Top five shows: Feb 20–26, 2014

The best of the week in art

0

Comments

Add +
  • Michel Majerus
    Matthew Marks Gallery, through Apr 19
    Matthew Marks Gallery devotes three of its Chelsea spaces to a survey of Michel Majerus, a Luxembourg-born Berlin artist whose career was cut short at age 35 by a plane crash in 2002. This show, his first in the U.S. since his death, presents some 25 paintings, created in a style that could be described as Millennial Pop. Often graphic and vibrantly colorful, the work is chockablock with such pop-cultural references as Mario Bros., Space Invaders, anime and The Simpsons. The mix also nods to his art-historical betters—Kippenberger, Stella and Warhol among them. A sort of Rosenquist for the digital age, Majerus exuded an undeniable confidence while channeling the zeitgeist, and it’s interesting to contemplate how he might have responded to our current era of mobile technology had he lived to see it.

  • Photograph: Courtesy the artist

    “The Shadows Took Shape”
    Studio Museum in Harlem, through Mar 9
    This lively group exhibition examines the aesthetics of Afrofuturism, a genre embraced by various African-American artists, musicians and writers who use elements of science fiction, fantasy, magical realism and Pan-Africanism in their work. Its origins can be traced to the sonic stylings and cosmic philosophy of legendary jazz composer and electronic-music pioneer Sun Ra (born Herman Poole Blount, 1914–1993)—who, among other things, claimed he was from Saturn and performed in costumes that mixed the pharaonic with the extraterrestrial. Initially created as a kind of alternative reality positioned against the racism of American society, Afrofuturism has become an important strain in contemporary African-American culture.

  • Photograph: Courtesy Andrea Rosen Gallery

    David Altmejd, “Juices”
    Andrea Rosen Gallery, through Mar 8
    There’s rarely a dull moment in the work of David Altmejd, who doesn’t deconstruct sculpture’s figurative tradition so much as send it hurtling into a wormhole of stylistic shifts and effects. He uses a wide range of materials, including plaster, fur, mannequin pieces and mirror shards. The fantastical results—which more recently have included vitrines containing animal-like parts ensnared in webs—seem ready to fly apart at any moment, but miraculously don’t.

  • Photograph: Courtesy Salon 94

    Kueng Caputo, “Never Too Much”
    Salon 94 Freemans, through Feb 28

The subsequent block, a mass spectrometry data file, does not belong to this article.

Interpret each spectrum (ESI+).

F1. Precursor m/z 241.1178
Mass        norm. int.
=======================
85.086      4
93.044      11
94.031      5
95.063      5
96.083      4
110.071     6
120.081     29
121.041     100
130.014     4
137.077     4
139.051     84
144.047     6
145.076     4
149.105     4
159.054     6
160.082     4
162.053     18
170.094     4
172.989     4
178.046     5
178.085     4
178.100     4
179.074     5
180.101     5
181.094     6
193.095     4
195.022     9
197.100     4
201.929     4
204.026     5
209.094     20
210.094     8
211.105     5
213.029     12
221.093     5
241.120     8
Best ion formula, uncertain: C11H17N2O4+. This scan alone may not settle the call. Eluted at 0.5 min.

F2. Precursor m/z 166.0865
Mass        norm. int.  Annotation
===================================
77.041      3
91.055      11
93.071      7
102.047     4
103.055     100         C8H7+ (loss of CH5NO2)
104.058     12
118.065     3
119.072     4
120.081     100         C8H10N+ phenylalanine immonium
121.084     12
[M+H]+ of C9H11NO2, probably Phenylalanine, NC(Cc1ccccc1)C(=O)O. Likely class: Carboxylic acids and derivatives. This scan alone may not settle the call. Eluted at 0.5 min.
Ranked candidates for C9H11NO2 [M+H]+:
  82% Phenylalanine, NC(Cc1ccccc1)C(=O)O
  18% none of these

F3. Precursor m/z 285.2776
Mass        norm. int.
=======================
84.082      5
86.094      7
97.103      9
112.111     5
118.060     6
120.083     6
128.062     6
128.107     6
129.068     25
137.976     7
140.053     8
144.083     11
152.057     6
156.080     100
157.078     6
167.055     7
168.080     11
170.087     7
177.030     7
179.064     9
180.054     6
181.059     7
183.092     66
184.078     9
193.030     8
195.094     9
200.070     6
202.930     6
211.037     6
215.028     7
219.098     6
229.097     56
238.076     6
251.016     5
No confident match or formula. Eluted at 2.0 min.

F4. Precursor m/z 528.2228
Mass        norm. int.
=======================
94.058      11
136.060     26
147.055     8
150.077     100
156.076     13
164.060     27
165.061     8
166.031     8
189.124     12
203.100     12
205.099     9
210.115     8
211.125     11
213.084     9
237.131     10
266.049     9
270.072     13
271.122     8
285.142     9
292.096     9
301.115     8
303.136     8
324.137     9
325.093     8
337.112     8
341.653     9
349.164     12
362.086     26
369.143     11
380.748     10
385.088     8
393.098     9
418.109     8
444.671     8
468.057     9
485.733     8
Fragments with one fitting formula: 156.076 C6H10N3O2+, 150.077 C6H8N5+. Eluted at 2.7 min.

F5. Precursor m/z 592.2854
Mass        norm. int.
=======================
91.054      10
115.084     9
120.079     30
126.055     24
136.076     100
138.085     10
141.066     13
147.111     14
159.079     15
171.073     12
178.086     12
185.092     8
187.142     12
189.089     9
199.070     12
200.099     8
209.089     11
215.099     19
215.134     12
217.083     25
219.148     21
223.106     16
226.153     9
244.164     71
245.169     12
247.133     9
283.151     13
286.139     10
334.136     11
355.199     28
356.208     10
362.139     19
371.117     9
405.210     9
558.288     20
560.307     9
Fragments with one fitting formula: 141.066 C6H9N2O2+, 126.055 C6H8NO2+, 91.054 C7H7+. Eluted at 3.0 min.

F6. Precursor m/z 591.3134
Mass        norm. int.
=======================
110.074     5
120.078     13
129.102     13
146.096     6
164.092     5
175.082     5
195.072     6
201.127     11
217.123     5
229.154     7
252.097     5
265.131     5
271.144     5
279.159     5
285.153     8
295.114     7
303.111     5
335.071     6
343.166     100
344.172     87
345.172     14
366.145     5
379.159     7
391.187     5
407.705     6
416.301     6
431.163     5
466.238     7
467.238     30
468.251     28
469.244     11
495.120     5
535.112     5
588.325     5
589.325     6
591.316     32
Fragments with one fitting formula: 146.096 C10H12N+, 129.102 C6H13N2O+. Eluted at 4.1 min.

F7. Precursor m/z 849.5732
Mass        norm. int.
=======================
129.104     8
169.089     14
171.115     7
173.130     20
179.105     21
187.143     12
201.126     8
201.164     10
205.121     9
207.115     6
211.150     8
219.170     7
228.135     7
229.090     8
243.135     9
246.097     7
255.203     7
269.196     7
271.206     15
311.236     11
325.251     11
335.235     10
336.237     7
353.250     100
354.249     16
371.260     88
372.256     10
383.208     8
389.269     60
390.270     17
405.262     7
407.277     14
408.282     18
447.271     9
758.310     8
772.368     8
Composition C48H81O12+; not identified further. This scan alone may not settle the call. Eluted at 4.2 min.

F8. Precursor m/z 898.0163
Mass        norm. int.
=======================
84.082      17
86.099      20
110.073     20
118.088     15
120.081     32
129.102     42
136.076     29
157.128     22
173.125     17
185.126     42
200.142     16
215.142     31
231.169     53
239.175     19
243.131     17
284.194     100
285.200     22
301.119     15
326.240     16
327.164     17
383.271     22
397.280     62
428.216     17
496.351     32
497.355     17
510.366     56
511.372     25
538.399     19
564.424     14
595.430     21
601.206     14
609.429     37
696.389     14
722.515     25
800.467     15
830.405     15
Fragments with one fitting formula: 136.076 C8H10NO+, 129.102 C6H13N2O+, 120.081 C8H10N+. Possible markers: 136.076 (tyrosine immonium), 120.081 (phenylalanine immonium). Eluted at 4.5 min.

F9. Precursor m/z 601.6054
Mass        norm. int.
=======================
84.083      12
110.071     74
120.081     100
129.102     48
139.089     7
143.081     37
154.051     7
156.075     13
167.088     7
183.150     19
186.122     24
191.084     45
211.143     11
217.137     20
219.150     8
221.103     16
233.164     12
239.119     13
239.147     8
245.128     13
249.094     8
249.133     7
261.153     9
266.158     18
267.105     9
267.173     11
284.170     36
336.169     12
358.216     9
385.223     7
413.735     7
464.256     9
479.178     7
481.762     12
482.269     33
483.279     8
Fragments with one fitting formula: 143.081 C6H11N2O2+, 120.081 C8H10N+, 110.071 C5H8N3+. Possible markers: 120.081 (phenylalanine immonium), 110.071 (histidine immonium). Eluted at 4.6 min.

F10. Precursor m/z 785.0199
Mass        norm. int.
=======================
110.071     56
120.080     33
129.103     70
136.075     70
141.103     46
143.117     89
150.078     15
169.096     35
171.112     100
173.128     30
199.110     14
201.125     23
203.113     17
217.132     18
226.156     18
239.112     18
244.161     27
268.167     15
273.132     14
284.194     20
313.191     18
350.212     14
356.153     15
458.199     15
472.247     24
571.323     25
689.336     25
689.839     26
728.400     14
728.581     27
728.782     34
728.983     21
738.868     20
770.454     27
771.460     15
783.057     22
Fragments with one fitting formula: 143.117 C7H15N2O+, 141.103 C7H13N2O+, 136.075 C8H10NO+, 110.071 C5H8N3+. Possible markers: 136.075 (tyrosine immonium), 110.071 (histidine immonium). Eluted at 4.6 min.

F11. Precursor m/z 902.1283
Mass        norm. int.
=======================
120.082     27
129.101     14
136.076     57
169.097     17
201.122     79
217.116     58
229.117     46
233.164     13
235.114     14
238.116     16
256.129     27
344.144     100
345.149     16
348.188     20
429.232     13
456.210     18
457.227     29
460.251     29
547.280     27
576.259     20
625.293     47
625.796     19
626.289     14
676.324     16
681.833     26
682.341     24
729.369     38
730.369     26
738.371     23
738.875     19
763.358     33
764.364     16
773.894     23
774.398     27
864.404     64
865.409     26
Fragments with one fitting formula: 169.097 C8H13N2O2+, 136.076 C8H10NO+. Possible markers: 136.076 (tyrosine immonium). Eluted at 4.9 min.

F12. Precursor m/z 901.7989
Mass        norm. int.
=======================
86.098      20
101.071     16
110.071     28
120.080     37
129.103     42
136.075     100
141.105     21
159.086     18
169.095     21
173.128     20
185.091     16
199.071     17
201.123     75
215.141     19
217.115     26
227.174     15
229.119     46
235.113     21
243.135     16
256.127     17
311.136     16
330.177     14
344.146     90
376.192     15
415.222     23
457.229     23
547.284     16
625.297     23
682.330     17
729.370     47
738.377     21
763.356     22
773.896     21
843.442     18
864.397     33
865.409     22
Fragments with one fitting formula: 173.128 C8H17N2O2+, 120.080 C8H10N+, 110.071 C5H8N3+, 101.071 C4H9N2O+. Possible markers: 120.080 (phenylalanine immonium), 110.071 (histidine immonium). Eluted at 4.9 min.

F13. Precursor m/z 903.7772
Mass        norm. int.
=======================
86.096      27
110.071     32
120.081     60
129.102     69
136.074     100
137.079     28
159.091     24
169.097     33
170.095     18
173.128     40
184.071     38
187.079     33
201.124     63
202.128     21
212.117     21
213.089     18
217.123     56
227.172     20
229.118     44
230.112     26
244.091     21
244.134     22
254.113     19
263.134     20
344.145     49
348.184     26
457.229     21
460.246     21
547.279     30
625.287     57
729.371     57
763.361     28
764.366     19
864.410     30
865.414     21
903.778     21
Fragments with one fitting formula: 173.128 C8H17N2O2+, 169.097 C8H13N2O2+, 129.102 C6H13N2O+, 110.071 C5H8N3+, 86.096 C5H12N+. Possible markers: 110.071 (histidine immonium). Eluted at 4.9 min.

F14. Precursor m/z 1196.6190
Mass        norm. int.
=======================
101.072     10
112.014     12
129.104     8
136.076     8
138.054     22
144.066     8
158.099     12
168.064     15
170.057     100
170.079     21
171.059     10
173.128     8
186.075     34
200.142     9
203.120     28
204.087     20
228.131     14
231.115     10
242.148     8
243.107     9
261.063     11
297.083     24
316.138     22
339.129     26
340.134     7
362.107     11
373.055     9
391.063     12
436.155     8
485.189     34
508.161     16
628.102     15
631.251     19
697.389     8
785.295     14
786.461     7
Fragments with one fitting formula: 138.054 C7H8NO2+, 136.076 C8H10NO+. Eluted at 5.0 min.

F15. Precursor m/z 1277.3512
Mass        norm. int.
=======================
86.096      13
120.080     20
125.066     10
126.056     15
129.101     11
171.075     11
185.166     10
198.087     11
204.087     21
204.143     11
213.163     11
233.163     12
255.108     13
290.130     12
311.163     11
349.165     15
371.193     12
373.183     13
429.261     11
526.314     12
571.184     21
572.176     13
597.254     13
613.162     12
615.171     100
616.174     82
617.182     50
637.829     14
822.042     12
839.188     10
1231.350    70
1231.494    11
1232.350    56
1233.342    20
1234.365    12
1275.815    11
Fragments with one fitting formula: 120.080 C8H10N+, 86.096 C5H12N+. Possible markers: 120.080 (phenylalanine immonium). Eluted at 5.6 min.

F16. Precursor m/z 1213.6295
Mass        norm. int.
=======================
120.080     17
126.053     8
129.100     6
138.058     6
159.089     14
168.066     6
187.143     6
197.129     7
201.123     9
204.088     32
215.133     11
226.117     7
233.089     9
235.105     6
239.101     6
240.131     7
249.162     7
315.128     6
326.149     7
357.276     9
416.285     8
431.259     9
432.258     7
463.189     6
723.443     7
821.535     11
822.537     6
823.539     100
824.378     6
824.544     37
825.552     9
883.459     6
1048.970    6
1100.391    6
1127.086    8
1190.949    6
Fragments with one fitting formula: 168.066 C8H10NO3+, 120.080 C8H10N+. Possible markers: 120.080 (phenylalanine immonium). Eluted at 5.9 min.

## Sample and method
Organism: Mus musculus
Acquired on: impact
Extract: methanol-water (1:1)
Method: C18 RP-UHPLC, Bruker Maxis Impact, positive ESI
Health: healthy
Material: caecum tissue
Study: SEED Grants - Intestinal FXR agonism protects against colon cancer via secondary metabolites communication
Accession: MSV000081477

Swiss design duo Sarah Kueng and Lovis Caputo deliver on the promise of the show’s title with a selection of benches, stools and bowls, all finished with Oppy, Poppy patterns, hand-painted on Italian leather. The result, which resembles a psychedelic smoking lounge with extremely large ashtrays, is illuminated by a series of wall sconces, casting their glow in starburst formations. The artists call it an homage to both Bauhaus and the Memphis Group, the Italian design and architecture office that gave the 1980s its Miami Vice–style flash.

  • Photograph: Courtesy Taymour Grahne Gallery

    HASSAN HAJJAJ, “Kesh Angels”
    Taymour Grahne Gallery, through Mar 7
    This artist, who divides his time between London and his native Morocco, will definitely get your motor running with his fascinating look at a subculture of young Arab women who zoom around the streets of Marrakesh on scooters and motorcycles. As depicted in vivid, large-format color photos, they create a dynamic if contradictory impression, posing atop their rides while wearing traditional head scarves, veils and robes. As if to enhance this sense of cultural dissonance, Hajjaj mounts each image within handmade wooden frames inlaid with such consumer items as Pepsi cans and cell-phone covers. The show also includes a video and an installation, as well as Barbie doll versions of his subjects, but the photos are the main event: They’ll make you want to head out on the highway.

Michel Majerus
Matthew Marks Gallery, through Apr 19
Matthew Marks Gallery devotes three of its Chelsea spaces to a survey of Michel Majerus, a Luxembourg-born Berlin artist whose career was cut short at age 35 by a plane crash in 2002. This show, his first in the U.S. since his death, presents some 25 paintings, created in a style that could be described as Millennial Pop. Often graphic and vibrantly colorful, the work is chockablock with such pop-cultural references as Mario Bros., Space Invaders, anime and The Simpsons. The mix also nods to his art-historical betters—Kippenberger, Stella and Warhol among them. A sort of Rosenquist for the digital age, Majerus exuded an undeniable confidence while channeling the zeitgeist, and it’s interesting to contemplate how he might have responded to our current era of mobile technology had he lived to see it.


Users say

0 comments